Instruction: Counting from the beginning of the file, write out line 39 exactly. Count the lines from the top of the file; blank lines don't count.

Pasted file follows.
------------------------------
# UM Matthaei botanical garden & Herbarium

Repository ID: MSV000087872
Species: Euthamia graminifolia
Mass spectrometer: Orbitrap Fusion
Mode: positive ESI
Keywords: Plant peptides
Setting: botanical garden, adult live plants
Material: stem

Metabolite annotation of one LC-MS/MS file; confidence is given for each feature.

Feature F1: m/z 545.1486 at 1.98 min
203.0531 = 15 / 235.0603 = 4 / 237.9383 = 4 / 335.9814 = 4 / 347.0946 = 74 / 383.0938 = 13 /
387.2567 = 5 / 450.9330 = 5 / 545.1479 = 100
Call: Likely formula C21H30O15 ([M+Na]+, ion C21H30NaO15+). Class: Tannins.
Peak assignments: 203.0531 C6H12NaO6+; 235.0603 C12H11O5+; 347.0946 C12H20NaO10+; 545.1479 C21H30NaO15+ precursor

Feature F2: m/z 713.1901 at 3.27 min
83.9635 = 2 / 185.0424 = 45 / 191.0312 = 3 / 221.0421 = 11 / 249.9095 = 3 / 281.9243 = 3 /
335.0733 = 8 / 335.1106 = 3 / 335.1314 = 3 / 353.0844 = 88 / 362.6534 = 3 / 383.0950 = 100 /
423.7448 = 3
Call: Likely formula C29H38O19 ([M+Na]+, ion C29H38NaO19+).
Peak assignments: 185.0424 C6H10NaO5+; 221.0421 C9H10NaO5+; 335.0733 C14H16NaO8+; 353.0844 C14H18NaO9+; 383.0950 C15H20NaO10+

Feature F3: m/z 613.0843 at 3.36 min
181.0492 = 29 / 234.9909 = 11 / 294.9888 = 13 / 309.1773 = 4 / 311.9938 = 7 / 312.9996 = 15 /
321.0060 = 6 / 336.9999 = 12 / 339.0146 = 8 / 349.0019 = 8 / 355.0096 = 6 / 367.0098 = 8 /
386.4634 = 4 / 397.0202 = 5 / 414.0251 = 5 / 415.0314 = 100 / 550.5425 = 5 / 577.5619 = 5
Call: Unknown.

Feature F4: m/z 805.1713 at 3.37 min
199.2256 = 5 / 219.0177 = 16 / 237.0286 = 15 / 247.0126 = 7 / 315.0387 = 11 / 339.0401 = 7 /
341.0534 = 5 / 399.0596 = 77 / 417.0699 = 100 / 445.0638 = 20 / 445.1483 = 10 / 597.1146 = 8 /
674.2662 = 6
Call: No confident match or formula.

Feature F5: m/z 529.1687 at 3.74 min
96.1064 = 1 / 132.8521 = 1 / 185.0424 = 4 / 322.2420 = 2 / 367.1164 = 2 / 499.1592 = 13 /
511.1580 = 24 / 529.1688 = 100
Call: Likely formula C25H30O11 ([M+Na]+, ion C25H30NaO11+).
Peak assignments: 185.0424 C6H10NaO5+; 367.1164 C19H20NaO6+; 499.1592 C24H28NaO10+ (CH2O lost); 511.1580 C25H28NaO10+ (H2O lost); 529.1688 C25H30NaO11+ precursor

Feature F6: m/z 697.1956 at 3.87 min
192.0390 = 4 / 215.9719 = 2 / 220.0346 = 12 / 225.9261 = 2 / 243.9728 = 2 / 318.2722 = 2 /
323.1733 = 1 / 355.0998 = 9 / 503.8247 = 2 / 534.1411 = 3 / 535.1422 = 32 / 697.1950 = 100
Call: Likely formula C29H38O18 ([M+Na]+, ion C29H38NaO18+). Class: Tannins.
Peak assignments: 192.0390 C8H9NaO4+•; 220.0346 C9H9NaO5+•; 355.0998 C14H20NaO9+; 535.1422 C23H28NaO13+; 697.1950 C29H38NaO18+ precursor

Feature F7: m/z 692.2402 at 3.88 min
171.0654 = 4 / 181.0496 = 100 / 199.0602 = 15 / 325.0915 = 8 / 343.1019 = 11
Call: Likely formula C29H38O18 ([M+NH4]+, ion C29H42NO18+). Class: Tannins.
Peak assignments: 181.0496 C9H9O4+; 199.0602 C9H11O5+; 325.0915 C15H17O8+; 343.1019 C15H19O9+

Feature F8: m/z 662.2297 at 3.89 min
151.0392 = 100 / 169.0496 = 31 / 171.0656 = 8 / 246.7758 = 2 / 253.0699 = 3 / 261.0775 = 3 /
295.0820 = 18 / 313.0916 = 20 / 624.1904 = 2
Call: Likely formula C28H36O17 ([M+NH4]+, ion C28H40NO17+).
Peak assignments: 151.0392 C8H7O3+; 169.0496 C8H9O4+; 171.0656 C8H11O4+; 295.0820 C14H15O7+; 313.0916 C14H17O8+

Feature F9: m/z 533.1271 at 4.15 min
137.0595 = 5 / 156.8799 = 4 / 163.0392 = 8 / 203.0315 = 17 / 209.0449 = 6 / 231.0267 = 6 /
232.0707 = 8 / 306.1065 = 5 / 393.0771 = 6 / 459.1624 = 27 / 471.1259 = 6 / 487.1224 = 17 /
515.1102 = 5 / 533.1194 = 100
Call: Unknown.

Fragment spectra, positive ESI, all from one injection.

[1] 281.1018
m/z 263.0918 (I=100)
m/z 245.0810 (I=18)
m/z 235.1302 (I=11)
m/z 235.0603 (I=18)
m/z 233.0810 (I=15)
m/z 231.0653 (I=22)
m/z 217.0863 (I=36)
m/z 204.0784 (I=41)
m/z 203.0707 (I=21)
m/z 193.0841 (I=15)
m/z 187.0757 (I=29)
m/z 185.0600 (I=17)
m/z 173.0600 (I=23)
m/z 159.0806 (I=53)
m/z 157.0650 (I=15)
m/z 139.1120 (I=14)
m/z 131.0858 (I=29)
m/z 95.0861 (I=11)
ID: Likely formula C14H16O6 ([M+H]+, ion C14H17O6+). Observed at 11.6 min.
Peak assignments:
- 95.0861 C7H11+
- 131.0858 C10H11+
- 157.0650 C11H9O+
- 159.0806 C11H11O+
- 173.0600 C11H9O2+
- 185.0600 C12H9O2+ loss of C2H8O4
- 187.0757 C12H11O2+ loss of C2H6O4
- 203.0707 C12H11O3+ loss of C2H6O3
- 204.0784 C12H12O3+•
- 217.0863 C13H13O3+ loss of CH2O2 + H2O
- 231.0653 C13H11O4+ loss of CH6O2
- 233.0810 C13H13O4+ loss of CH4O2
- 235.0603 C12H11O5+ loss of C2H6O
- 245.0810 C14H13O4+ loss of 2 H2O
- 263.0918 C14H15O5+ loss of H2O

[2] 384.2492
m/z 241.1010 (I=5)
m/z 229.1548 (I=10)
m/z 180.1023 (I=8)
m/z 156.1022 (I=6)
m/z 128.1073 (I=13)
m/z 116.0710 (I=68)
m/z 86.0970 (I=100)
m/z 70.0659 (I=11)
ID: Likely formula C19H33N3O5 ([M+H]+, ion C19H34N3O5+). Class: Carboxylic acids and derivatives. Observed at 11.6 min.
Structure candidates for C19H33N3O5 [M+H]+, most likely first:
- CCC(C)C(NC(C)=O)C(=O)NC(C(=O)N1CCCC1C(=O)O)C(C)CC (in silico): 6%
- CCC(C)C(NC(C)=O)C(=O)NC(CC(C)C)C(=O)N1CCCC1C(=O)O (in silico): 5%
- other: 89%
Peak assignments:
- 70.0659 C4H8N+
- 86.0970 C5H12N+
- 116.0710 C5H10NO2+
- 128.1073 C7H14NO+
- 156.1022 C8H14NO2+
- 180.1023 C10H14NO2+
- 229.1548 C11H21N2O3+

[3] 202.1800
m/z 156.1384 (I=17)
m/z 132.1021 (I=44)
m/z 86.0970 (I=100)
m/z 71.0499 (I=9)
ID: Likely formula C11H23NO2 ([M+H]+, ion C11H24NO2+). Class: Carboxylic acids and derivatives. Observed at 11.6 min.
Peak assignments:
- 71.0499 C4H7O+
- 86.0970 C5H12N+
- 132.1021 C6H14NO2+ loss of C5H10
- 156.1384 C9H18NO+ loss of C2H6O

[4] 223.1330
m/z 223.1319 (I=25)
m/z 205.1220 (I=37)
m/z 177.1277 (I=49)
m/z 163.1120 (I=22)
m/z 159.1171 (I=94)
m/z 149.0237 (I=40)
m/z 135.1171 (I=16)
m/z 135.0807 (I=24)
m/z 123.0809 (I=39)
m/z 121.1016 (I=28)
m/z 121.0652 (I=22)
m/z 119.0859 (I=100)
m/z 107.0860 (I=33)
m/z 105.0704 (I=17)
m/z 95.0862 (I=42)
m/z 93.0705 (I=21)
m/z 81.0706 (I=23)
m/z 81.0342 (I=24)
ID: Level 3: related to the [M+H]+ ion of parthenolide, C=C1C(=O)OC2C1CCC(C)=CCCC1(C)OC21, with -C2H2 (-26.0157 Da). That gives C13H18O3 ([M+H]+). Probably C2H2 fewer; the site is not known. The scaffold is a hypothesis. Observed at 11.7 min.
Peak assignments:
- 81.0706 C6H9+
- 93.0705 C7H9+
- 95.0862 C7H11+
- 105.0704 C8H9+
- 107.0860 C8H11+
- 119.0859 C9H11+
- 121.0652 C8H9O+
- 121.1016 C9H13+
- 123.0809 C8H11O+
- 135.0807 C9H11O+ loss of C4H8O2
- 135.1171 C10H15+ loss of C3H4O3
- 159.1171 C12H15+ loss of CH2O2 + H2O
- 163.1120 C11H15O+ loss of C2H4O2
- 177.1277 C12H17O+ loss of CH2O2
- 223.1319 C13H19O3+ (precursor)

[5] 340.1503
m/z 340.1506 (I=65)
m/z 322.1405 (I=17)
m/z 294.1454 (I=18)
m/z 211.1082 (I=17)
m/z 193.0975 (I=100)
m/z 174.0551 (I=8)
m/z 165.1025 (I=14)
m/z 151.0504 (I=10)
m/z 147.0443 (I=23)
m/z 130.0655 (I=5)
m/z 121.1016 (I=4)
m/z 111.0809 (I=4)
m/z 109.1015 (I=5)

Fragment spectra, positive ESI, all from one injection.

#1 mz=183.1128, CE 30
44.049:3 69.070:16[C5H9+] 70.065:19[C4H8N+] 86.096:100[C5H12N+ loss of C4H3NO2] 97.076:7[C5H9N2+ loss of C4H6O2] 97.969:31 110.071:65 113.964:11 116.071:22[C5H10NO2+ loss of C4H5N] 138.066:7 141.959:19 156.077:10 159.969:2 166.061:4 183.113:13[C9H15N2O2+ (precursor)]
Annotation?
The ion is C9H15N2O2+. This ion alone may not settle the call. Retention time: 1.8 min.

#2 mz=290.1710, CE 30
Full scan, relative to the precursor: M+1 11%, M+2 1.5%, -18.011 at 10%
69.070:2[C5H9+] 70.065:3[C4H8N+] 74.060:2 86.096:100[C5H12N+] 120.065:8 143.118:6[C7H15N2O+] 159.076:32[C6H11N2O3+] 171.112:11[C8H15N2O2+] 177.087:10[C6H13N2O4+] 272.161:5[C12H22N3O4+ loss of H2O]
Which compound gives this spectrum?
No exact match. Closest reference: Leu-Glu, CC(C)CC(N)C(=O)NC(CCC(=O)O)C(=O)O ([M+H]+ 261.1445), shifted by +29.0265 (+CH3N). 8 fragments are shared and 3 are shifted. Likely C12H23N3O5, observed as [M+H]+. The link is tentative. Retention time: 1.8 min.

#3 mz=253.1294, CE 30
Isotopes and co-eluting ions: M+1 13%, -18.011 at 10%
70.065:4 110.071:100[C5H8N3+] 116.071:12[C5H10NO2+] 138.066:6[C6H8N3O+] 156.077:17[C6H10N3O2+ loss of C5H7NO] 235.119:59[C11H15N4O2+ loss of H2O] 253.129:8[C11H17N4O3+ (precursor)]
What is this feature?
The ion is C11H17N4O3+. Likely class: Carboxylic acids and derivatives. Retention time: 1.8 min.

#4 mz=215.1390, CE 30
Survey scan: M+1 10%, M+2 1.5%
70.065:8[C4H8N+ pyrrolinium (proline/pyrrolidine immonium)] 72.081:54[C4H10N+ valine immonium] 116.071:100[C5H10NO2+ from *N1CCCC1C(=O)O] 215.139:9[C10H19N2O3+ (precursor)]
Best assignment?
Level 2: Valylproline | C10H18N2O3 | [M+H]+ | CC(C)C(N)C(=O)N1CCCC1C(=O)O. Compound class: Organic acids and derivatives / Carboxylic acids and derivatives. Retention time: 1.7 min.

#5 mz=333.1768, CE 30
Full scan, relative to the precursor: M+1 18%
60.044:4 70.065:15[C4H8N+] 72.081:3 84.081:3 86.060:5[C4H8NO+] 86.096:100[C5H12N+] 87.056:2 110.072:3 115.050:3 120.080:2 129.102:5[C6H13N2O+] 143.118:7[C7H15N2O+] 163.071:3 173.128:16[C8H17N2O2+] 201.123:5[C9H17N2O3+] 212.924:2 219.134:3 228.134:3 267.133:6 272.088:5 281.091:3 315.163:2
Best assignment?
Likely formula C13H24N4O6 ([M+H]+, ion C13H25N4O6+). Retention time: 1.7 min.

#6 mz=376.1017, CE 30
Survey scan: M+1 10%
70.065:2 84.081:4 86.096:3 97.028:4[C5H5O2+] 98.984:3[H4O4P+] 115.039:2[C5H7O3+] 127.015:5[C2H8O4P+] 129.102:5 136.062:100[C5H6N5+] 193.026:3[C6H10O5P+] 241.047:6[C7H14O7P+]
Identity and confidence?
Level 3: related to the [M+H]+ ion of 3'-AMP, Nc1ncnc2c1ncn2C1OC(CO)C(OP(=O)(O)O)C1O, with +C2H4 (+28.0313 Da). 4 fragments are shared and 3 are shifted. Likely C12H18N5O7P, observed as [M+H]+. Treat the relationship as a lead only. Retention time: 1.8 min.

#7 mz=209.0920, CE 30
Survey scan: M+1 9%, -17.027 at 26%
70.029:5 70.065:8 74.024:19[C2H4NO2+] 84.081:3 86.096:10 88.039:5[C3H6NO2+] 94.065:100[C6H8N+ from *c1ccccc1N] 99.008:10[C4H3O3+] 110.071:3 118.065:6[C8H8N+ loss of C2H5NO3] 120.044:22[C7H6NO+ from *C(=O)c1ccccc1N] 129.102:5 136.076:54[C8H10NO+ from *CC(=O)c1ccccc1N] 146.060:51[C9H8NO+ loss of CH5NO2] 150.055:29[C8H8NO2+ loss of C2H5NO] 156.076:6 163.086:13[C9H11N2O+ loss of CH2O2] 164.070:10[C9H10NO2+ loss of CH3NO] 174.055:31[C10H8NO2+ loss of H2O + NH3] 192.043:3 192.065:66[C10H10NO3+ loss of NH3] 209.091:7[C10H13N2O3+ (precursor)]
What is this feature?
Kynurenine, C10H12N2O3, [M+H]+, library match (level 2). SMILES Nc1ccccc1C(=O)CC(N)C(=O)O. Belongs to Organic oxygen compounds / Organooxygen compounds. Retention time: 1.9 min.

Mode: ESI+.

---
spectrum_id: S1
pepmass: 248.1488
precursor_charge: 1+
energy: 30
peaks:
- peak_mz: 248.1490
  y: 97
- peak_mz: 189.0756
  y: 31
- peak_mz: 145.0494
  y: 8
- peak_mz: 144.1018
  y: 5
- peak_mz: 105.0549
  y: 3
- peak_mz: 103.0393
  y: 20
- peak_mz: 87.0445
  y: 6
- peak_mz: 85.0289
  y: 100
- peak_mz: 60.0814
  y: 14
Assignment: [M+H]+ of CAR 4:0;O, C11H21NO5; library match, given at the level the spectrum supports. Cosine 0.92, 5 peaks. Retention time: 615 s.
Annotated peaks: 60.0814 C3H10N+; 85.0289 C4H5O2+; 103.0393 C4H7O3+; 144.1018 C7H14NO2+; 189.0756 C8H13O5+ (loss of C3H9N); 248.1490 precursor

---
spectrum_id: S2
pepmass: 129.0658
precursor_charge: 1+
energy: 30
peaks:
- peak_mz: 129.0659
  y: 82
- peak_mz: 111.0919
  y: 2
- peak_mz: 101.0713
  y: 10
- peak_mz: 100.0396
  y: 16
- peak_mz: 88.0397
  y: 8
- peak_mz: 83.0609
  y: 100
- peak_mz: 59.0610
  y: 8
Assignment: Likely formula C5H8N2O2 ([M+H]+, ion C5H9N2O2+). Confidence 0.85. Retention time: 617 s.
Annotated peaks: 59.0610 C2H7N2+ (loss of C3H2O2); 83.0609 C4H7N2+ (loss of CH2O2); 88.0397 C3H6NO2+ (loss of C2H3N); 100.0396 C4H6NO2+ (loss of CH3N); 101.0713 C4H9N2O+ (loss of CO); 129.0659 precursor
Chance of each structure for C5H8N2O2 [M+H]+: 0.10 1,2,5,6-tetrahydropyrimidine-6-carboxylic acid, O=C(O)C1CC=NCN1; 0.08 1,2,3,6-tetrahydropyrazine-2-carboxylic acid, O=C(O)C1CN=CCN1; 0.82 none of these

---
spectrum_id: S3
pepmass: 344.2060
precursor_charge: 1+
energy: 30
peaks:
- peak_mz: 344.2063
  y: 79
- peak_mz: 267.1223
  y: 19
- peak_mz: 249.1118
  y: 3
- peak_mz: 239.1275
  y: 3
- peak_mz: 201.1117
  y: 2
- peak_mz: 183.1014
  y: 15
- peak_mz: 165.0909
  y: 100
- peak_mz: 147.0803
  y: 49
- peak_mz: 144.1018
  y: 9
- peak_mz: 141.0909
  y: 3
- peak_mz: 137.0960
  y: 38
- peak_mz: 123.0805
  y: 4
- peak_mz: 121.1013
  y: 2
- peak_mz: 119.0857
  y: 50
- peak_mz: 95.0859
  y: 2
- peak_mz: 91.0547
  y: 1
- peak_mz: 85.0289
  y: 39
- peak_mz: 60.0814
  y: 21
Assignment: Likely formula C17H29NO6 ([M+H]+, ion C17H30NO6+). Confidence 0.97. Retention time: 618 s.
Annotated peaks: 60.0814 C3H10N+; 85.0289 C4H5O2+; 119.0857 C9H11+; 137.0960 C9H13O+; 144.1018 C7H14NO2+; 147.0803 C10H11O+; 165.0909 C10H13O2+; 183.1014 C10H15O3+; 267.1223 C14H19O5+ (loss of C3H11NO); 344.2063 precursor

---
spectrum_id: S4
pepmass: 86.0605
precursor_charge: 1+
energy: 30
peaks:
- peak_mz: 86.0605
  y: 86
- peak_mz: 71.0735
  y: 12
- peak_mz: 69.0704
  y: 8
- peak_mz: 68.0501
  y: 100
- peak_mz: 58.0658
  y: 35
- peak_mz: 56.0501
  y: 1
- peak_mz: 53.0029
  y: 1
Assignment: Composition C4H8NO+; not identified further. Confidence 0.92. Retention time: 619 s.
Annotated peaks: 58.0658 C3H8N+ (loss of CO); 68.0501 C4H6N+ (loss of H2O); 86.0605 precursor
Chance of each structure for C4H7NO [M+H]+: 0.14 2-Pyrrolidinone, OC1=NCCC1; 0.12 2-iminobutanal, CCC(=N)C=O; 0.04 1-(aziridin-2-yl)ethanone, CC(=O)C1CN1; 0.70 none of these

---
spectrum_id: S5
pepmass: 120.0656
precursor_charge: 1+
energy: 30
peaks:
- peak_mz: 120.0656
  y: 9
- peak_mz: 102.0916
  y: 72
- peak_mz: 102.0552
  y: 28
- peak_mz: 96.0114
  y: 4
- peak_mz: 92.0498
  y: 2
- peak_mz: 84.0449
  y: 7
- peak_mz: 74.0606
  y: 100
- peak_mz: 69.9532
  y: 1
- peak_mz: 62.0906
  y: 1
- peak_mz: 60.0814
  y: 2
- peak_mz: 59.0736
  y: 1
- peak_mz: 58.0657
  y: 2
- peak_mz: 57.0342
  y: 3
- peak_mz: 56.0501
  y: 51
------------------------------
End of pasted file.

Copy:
Call: Likely formula C29H38O18 ([M+Na]+, ion C29H38NaO18+). Class: Tannins.